Hugo satellite

GHGSat: Measuring greenhouse gases from space

 

Summary

Business: GHGSat

Number of Employees: Over 100

Region: Greater Montréal

Program: Quebec Economic Development Program (QEDP)

CED’s financial support has made it possible: to acquire equipment for an optical laboratory, to scale up storage and processing infrastructure for data gathered by satellite, as well as to implement a global marketing strategy.
 

Stéphane Germain had the idea to found GHGSat in 2010 while reading a news article about the Government of Quebec’s announcement with the United States on a carbon cap-and-trade system. Seeing the economic potential of such a project, the entrepreneur gave himself six months to assess its commercial, technical, and financial feasibility. In 2016, GHGSat launched its first satellite to measure greenhouse gas (GHG) emissions from a distance. This technology, the first of its kind in the world, has made it possible for the business to position itself as a global leader in the field.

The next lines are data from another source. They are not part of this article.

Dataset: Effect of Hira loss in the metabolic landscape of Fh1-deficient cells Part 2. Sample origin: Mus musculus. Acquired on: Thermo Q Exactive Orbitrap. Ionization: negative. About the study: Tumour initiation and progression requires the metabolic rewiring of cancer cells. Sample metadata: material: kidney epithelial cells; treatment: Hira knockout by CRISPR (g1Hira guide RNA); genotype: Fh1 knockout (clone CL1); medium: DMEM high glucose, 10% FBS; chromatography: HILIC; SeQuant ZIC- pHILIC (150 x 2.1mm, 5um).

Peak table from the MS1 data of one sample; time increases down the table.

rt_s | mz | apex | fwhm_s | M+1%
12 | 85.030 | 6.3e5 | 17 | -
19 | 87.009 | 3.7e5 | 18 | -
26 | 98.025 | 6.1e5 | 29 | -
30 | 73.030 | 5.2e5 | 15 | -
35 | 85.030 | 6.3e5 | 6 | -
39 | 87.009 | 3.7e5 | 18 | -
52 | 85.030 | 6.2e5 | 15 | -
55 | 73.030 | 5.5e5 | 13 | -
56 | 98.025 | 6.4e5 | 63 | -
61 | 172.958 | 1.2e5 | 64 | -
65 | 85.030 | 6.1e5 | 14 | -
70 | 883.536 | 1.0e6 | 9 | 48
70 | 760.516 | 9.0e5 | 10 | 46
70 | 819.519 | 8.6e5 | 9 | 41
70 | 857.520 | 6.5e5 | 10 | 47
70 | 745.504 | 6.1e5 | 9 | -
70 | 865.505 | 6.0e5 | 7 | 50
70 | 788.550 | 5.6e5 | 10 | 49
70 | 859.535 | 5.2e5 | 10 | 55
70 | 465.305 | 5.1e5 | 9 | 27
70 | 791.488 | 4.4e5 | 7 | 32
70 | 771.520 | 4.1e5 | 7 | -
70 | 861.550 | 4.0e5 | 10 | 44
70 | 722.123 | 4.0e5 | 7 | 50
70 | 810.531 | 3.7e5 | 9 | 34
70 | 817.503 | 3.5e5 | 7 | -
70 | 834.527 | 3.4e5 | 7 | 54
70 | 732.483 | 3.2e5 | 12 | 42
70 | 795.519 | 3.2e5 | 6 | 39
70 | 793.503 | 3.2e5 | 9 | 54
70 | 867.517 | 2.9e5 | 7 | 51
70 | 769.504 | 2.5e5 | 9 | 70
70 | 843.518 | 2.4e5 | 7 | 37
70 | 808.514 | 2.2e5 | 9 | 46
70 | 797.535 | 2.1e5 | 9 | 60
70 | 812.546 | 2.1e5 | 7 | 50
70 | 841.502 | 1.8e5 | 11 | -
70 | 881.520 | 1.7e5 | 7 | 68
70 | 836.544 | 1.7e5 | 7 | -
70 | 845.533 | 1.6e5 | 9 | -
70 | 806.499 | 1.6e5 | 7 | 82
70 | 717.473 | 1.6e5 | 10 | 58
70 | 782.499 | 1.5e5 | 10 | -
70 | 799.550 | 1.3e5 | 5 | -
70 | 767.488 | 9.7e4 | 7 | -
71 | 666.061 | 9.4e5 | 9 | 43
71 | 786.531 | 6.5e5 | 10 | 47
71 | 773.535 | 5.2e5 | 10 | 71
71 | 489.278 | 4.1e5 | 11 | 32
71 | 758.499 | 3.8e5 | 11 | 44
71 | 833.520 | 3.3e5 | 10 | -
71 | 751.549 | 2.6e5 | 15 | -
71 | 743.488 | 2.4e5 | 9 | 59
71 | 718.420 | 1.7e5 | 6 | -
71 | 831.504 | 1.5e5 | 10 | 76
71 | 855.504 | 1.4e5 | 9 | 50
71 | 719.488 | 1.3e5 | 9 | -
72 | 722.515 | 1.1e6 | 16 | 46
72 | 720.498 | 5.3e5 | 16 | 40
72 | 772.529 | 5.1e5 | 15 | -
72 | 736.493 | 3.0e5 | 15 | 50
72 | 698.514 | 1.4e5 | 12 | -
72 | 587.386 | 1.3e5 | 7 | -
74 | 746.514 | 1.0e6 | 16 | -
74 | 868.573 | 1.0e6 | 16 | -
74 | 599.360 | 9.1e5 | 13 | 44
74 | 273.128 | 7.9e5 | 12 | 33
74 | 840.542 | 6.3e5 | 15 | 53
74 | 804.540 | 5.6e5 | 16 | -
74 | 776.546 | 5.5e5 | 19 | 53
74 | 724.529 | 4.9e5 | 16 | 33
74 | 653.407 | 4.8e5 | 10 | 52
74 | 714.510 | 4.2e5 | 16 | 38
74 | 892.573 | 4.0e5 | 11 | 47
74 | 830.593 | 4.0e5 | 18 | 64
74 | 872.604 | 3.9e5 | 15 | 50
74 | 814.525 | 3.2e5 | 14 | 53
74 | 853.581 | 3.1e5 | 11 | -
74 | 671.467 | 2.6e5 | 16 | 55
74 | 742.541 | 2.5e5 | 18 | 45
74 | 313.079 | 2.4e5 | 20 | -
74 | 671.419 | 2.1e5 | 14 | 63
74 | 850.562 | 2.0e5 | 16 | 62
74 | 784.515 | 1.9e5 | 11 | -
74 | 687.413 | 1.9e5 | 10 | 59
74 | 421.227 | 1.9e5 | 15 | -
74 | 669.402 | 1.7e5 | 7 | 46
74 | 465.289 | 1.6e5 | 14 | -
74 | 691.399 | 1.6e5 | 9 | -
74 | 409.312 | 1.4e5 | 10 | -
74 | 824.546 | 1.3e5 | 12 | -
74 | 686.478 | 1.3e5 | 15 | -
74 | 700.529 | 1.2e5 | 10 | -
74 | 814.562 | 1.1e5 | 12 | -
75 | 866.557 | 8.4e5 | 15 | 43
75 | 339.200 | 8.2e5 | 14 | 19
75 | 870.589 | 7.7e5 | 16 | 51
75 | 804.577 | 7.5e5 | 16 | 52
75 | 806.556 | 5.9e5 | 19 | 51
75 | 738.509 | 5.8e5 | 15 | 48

The advantage of the GHGSat satellite

 
A satellite the size of a microwave on a table

Three microwave-sized satellites named after the children of the business’s employees: Hugo, Iris and Claire.

 

The scientific community has been using satellites to measure GHGs in the atmosphere for some twenty years now. The technology used by the business makes it possible to target individual sites with great precision and to quantify these measurements. These more precise measurements make it possible to calculate how many emissions a particular site is contributing to the inventory (or to total emissions) in a region.

This advantage makes it possible to detect the presence of fugitive emissions such as involuntary methane leaks due to defective compressor stations or loose valves.

 

“Thanks to its microsatellites, GHGSat is the only governmental or commercial entity in the world capable of detecting methane emissions from sources one hundred times smaller than those detected by scientific satellites, in addition to providing spatial resolution one hundred times greater than that of other systems.”

Stéphane Germain, President and CEO of GHGSat
   
 
Satellite image of the measurement of methane in Alberta, Canada

            Measurement of methane in Alberta, Canada

Why concentrate on methane?